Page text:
Creating a Common Language: Say You, Say Me

Say You, Say Me - Language and Culture at Black Duck Software

For those of you who may remember, that’s the title of a Lionel Richie song that was a #1 single in 1985 and also won the Academy Award and the Golden Globe for best song. Its chorus goes like this:

Say you, say me; say it for always
That’s the way it should be
Say you, say me; say it together

That’s enough of the Big ’80s for now. If you prefer a loftier context, then there is something called the Whorfian Hypothesis in the study of linguistics. It is a long-standing idea concerning the relationship between language and culture — that language determines the way speakers of that language view the world.

A common language is a staple in the development of a cohesive culture. In the context of company culture it is no less relevant. The means to view the world within a company can be more effectively expressed through agreed-upon wording. As the person responsible for nurturing my company’s culture, it occurred to me that having a common language would help.

I thought that if I provided a starting point using regularly communicated language, it might stir discussion, perhaps even some debate. The goal was not to develop a culture, but to uncover it by articulating it. I wanted to capture a few simple concepts that Black Duck employees considered positive “tent pole” aspects of the experience of working effectively at the company. When I say employees, I don’t mean just the management team, or just departmental folks, but a cross section of people, with varying responsibilities, experiences and tenure at the company. That discussion and introspection created a word list.

This is a critical first step when addressing culture discussions within a growing company. I needed a common device, which turned out to be a few words, to be able to talk to folks who’ve been around for 7 years or 7 days and have a chance at building consensus about who we are. Now I must confess, my background in Marketing and Communications made me hope I’d be able to create a consumable communication as well. You know, something between a hit song and an academic hypothesis.

So as it boiled down, a few ideas rose to the surface about working at Black Duck: that knowledgeable people are highly valued; that unusual perspectives are actually encouraged; that attention to customer needs are almost pathological (even at times a distraction from other needs); that dedication tends to be manifested (in the sense that you own your work). Thus, using words like Dedication, Uniqueness, Customer Focus and Knowledge, I began to articulate what it means to be a D-U-C-K.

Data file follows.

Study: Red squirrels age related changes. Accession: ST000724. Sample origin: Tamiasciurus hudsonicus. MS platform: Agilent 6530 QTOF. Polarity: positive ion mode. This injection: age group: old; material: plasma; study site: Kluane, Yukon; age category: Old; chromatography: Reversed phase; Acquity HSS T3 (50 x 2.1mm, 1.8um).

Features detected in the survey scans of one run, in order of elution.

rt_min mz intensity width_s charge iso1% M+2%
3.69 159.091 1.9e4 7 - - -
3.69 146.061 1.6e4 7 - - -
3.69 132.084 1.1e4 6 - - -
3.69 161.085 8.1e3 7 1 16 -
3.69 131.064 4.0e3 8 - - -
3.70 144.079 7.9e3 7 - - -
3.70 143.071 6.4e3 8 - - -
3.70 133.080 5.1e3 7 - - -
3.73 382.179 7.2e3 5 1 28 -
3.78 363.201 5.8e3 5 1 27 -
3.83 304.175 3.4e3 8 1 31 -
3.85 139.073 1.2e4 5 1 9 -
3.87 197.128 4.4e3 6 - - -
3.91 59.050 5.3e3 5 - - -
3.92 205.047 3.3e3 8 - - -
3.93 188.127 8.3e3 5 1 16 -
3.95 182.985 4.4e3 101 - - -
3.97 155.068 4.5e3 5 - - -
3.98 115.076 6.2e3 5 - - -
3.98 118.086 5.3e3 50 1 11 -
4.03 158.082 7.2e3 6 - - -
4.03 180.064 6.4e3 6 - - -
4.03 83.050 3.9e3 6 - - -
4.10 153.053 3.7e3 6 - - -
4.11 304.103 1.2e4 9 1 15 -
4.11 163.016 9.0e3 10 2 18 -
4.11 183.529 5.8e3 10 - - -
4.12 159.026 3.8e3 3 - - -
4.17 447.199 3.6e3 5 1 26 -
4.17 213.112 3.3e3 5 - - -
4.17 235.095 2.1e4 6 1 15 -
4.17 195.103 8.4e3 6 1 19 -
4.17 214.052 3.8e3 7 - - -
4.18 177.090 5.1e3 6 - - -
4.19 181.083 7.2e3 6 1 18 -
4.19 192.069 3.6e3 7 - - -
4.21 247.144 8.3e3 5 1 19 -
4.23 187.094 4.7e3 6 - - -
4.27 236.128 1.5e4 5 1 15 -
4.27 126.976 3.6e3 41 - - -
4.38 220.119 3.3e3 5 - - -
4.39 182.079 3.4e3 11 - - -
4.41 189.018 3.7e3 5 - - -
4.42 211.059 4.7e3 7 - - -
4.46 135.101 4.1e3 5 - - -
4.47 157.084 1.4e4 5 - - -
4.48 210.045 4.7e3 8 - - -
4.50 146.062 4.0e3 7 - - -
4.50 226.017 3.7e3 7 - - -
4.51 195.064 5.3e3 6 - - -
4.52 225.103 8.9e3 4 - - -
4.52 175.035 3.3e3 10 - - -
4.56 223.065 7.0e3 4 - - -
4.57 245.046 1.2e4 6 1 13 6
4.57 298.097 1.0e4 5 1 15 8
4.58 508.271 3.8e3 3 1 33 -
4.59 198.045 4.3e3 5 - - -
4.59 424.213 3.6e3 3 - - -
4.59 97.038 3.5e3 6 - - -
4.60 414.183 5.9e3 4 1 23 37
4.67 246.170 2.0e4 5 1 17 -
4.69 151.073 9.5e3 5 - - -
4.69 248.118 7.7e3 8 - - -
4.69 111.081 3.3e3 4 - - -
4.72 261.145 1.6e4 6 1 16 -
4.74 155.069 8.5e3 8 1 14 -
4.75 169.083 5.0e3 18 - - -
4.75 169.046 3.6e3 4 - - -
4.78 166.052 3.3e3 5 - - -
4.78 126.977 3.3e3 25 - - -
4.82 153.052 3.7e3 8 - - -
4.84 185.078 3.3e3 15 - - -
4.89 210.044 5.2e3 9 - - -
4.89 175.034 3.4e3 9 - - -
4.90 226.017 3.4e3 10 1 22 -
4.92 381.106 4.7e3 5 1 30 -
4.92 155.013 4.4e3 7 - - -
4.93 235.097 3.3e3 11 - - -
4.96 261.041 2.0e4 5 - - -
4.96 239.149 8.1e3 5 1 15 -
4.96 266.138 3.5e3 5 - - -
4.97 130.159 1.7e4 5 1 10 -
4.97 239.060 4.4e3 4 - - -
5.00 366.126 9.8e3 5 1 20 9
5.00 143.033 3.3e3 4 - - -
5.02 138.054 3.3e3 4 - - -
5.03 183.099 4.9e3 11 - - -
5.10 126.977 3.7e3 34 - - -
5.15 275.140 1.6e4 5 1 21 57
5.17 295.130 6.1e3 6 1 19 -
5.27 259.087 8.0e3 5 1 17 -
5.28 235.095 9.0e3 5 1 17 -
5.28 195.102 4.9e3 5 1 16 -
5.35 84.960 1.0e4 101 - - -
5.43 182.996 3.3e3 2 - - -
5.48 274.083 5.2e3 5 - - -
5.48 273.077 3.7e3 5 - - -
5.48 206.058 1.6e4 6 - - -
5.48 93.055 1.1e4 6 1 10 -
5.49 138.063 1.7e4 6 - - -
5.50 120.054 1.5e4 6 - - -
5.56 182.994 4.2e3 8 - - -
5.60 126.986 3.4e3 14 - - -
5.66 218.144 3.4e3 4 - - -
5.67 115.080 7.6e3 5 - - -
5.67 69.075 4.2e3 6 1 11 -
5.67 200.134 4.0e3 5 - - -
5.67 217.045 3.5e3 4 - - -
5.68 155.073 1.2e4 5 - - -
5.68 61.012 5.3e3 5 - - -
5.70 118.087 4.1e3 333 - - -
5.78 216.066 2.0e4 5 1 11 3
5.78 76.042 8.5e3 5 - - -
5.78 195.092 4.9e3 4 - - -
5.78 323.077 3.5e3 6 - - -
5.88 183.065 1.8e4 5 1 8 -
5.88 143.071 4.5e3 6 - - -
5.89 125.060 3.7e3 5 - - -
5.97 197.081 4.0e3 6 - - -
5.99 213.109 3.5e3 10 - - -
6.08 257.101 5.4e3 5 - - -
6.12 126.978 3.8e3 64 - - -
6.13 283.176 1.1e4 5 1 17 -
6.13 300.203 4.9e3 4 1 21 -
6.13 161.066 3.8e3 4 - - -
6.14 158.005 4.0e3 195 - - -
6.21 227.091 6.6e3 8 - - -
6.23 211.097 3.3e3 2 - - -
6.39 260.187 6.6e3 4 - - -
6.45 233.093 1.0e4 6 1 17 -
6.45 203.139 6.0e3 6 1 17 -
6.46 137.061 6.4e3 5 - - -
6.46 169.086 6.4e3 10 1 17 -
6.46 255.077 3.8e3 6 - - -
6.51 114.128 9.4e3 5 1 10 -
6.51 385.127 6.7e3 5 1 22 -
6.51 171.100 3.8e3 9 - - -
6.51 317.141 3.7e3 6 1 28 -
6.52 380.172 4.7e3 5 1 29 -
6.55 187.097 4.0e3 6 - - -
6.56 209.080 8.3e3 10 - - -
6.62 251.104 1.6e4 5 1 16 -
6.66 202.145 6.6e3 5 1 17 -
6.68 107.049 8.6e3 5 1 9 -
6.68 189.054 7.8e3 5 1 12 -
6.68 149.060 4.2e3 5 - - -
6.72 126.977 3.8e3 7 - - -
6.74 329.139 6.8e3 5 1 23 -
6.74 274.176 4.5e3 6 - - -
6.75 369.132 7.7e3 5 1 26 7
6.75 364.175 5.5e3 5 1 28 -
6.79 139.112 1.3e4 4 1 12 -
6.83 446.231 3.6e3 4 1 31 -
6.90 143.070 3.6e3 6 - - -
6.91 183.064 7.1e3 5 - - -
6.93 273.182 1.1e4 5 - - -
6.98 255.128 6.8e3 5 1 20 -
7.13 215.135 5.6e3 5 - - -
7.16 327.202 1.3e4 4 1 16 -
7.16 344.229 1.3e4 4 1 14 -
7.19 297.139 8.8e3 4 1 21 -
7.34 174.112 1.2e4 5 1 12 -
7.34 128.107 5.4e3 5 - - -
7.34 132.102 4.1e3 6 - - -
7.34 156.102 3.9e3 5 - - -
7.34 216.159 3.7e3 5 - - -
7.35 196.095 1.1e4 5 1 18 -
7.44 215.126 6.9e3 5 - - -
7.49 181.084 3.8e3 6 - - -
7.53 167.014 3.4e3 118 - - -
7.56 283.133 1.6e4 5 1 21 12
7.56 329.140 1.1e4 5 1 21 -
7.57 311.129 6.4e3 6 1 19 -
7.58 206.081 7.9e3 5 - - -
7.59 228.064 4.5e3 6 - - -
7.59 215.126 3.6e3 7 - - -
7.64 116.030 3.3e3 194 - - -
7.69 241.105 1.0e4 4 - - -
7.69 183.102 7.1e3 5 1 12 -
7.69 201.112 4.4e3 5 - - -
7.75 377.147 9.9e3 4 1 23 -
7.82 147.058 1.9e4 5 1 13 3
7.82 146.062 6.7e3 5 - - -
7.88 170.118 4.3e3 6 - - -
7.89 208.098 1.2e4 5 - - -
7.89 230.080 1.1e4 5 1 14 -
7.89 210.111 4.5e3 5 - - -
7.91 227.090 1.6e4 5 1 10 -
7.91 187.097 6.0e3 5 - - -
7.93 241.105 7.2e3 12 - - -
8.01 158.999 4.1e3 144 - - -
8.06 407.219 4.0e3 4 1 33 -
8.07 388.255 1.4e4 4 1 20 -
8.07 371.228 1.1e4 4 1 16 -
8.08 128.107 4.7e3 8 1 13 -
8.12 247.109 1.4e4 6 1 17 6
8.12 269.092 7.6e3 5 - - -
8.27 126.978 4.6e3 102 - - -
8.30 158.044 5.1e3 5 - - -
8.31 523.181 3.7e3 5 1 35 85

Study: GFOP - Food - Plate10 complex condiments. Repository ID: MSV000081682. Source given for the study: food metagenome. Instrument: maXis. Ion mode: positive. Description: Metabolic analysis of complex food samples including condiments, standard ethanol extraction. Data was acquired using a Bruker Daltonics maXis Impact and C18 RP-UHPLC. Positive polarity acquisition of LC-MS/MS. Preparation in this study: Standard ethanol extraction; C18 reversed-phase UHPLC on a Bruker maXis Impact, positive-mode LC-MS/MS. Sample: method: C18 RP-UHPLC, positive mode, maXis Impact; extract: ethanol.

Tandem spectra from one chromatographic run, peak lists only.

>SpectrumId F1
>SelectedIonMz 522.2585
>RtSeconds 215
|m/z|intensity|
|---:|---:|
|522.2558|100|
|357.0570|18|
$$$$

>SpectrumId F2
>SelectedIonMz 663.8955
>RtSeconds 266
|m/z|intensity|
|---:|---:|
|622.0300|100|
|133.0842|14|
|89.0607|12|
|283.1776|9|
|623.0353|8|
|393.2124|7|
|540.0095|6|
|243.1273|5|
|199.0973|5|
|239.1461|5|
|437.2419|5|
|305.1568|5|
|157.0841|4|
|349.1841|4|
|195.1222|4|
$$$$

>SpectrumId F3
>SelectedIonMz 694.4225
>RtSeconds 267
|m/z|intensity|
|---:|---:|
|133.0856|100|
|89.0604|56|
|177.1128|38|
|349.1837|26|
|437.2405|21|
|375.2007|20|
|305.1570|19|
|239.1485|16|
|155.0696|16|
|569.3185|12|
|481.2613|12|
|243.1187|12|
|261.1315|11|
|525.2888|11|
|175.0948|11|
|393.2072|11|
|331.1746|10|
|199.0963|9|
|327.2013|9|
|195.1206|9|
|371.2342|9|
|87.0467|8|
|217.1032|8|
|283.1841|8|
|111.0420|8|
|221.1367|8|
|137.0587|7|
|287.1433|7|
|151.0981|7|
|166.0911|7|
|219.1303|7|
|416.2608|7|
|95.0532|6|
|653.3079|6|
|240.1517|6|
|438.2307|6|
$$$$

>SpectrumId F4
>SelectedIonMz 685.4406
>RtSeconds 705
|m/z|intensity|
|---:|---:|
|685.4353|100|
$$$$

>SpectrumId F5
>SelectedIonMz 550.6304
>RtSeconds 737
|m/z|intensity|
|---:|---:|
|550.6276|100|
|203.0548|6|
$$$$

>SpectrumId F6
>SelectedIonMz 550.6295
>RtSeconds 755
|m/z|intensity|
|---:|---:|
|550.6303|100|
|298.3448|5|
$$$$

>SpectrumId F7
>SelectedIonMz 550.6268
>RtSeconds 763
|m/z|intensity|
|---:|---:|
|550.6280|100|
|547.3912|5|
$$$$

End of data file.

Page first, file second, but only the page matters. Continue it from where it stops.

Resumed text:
Creating a Common Language

I took the language and codified it, adding a bit of creativity, to form an internal brand. From there, I came up with a consumable, common language device I could build upon and use as a memory cue to continue the discussion.

Being a D-U-C-KDedication – You Own It

Uniqueness – You Are Unusual

Customer Focus – You “Get” Them

Knowledge – You Know Your Stuff

The exercise in “saying it together” did promote naturally occurring discussions. By labeling what we are, or aspire to be, we created a way to start discussions prompting everyday examples of what it means to be a DUCK.

It has become a useful device. In addition, it’s now the name of a peer recognition award, or the DUCK Award. Co-workers nominate each other by submitting examples of how their peers effectively demonstrate aspects embodied by the culture words. Springing from Human Resources, the yearly performance review forms now prompt ratings and discussions against these attributes as well. This gives managers and team members a reference point for discussion on a performance-appraisal level.

Of course further discussion has ensued on what it means to work and succeed at Black Duck, and NO the first letter of those words do not always fit, but that’s not what’s important. What is important is that, by initially forming some a basic common language, we created more conversations and introspection on company culture, because culture should be a reflection of who we all are.

As Lionel Richie said, “Believing who you are, you are a shining star.”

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